What happened in Cancun?


This is video shows the key moment in Cancun where a climate ‘agreement’ was reached. Many news outlets hailed the meeting as a big success, and indeed there was an agreement, but how significant is it? Not so much. John Broder has a good piece in the NYT that summarizes what actually went on, below some of the key points:

  • The package known as the Cancún Agreements gives the more than 190 countries participating in the conference another year to decide whether to extend the frayed Kyoto Protocol, the 1997 agreement that requires most wealthy nations to trim their emissions while providing assistance to developing countries to pursue a cleaner energy future.
  • The agreement is not a legally binding treaty, but the success of these talks allows the process to seek a more robust accord at next year’s climate conference in Durban, South Africa.
  • The agreement sets up a new fund to help poor countries adapt to climate changes, creates new mechanisms for transfer of clean energy technology, provides compensation for the preservation of tropical forests and strengthens the emissions reductions pledges that came out of the last United Nations climate change meeting in Copenhagen last year.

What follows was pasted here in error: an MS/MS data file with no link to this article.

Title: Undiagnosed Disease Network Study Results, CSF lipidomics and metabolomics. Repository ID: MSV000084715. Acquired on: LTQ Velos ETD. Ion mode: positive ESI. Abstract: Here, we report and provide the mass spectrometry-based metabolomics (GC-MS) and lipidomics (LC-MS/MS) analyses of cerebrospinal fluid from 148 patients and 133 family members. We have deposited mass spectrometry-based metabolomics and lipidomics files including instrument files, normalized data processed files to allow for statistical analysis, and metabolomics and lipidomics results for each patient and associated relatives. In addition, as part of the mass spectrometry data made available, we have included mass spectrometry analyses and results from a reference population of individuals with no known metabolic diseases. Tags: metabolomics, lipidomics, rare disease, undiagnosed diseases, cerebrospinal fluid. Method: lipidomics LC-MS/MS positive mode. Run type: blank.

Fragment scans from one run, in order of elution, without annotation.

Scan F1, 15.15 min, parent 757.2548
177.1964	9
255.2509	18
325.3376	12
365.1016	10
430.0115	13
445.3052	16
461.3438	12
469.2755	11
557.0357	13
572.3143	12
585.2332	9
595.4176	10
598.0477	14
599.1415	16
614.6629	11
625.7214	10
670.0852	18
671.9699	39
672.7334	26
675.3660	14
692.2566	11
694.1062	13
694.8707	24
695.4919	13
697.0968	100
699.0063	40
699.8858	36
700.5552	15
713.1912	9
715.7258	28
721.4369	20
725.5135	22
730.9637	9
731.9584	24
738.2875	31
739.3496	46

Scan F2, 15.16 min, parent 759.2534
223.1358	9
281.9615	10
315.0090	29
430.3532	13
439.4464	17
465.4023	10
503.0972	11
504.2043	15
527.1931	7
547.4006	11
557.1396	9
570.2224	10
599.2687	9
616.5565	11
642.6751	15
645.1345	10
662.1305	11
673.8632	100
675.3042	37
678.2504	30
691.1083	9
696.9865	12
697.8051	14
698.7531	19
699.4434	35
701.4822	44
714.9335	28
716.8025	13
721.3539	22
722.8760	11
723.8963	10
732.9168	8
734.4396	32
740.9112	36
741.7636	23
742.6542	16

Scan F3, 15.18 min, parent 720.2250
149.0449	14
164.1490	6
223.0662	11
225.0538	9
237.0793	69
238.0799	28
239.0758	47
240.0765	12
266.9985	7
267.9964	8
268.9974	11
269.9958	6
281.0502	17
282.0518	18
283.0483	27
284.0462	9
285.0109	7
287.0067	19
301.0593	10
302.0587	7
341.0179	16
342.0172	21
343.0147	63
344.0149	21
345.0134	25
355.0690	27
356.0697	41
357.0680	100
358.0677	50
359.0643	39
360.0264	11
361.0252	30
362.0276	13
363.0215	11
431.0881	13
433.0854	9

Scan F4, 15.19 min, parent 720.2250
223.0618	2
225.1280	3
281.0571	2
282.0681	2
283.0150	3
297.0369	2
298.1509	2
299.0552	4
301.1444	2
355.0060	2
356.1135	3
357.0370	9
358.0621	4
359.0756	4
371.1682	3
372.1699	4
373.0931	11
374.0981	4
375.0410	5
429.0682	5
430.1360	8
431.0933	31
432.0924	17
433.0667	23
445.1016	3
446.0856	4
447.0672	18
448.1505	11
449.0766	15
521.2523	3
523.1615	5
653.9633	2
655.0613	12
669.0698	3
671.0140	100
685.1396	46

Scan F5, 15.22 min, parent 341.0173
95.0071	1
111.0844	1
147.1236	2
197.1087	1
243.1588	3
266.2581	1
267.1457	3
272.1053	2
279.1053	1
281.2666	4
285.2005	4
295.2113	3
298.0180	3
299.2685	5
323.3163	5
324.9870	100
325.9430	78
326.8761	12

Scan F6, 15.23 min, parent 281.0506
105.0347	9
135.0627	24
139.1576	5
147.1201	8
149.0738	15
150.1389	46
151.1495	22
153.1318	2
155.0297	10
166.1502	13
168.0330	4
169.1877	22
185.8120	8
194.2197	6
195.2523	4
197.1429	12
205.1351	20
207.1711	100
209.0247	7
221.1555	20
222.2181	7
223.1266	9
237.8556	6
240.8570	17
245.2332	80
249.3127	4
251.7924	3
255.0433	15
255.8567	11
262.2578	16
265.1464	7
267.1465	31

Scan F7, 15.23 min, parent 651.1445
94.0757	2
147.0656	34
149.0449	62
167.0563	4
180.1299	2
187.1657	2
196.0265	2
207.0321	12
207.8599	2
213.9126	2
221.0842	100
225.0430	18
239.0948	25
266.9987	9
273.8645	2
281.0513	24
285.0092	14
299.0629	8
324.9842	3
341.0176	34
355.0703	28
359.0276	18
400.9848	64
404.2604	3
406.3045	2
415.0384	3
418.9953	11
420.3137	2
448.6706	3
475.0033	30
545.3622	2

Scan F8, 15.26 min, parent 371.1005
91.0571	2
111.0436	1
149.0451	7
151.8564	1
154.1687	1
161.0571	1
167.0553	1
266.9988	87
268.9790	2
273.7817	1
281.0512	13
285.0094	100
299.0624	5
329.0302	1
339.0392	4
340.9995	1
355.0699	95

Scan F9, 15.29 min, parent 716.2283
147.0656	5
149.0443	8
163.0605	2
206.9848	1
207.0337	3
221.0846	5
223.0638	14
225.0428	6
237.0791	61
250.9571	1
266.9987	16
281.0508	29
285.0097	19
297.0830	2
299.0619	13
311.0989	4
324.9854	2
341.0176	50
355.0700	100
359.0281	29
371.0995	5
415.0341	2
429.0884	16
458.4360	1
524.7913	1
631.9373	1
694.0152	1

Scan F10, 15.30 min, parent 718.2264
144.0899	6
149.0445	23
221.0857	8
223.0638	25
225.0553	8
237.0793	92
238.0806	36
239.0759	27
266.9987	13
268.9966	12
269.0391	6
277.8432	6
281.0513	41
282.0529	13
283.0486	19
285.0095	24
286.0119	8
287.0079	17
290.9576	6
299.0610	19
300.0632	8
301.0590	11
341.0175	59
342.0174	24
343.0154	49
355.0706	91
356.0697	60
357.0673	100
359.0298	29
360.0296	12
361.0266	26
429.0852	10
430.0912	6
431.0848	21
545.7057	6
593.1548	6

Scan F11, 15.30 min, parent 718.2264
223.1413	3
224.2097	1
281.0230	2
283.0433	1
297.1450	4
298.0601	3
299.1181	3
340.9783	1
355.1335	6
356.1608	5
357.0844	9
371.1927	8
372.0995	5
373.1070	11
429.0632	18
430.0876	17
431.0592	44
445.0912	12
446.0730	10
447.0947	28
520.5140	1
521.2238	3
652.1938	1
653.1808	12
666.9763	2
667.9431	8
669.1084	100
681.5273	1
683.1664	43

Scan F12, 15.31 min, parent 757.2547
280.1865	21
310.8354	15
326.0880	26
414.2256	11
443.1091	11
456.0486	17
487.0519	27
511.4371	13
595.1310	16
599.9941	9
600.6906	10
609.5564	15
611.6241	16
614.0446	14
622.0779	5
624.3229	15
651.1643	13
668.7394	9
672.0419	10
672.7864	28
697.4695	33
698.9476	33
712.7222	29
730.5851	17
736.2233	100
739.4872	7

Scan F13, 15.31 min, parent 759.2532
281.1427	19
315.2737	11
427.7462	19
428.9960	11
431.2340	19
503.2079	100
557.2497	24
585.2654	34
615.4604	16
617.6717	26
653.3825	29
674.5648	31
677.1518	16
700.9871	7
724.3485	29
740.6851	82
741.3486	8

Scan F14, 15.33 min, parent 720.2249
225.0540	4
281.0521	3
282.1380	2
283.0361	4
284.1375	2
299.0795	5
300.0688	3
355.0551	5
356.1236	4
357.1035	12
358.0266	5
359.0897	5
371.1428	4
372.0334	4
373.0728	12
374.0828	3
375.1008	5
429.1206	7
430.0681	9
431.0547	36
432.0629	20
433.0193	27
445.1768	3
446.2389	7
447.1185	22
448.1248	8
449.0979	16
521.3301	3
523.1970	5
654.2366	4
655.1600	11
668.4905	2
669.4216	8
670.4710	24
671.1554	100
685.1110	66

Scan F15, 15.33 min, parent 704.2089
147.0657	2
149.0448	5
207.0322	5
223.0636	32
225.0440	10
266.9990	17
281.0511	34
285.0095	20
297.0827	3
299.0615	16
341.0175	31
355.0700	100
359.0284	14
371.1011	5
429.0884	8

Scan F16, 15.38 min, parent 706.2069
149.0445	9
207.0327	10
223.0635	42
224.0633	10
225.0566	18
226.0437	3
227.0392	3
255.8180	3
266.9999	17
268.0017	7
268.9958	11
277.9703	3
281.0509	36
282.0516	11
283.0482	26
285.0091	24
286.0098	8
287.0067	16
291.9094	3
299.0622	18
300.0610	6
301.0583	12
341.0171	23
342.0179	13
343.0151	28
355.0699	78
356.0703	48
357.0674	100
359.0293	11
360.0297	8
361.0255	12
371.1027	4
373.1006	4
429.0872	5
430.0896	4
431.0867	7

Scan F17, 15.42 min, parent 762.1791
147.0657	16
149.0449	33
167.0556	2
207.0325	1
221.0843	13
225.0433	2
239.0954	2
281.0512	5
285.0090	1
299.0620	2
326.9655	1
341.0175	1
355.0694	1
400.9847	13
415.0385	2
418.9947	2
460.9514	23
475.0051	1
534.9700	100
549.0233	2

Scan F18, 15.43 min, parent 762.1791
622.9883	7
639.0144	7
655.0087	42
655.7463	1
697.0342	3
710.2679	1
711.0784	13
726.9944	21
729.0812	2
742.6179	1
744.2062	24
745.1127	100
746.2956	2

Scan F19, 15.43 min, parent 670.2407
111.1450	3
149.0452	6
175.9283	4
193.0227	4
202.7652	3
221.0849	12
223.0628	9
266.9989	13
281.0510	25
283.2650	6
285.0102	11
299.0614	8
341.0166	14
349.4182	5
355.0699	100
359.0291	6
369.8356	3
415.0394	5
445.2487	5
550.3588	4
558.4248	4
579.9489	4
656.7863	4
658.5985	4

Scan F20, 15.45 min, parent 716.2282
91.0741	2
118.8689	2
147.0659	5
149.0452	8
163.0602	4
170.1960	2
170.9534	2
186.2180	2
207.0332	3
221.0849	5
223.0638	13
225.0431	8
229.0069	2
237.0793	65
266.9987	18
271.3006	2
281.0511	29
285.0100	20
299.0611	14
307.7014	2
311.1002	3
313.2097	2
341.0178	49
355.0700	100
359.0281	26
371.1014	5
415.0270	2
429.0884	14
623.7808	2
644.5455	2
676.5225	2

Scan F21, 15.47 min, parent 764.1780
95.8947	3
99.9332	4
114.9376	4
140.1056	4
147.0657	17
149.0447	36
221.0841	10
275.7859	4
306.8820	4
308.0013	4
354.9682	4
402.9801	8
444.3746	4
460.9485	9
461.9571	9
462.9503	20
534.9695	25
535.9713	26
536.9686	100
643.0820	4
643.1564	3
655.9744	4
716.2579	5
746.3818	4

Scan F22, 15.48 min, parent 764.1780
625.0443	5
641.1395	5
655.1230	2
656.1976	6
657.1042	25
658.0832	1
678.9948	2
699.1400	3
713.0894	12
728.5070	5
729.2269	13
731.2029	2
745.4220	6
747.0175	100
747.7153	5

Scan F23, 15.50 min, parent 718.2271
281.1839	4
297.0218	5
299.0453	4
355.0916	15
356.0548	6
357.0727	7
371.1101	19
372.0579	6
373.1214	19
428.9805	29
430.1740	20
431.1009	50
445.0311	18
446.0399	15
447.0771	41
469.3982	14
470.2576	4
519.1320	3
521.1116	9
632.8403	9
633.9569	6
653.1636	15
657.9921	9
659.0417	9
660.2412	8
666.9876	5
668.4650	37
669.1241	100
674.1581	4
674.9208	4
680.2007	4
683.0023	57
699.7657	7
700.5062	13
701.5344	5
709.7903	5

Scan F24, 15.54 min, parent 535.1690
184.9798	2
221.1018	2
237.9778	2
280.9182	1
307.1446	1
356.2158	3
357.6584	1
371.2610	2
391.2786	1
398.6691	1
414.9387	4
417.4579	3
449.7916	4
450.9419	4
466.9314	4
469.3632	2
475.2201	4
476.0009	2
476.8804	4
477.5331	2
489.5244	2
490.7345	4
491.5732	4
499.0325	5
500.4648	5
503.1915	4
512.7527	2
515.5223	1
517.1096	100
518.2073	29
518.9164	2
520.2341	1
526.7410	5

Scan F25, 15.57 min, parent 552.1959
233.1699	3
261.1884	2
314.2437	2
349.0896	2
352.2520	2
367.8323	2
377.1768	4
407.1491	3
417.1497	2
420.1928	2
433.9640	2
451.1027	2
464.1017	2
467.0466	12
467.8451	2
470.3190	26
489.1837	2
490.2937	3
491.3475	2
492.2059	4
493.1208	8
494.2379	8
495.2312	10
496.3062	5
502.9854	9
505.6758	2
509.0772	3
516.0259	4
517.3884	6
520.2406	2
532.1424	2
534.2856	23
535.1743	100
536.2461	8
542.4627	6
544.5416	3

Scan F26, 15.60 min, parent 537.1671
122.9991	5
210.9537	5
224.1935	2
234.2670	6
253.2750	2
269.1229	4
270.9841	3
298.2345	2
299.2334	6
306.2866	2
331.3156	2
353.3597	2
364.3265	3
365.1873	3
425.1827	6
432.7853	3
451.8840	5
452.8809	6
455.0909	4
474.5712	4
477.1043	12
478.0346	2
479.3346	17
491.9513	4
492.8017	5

• “The Cancún agreement should be applauded not because it solves everything, but because it chooses not to: it focuses on those areas where the U.N. process has the most potential to be useful, and avoids other areas where the U.N. process is a dead end. The outcome does not change the fact that most of the important work of cutting emissions will be driven outside the U.N. process.”

Modest indeed! but more than Copenhagen. Andy Revkin has his own analysis and thoughts here, going into greater detail. One important aspect I will highlight is the shift of focus into adaptation, which within the logic of climate change, comes much closer to how the Church sees environmental issues: If you want to help the environment, help people, especially those who are most in need. Adaptation, more than mitigation and geo-engineering,  is the most direct way to do  exactly that.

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One thought on “What happened in Cancun?

  1. Pingback: Cancun conclusions « Faith & Environment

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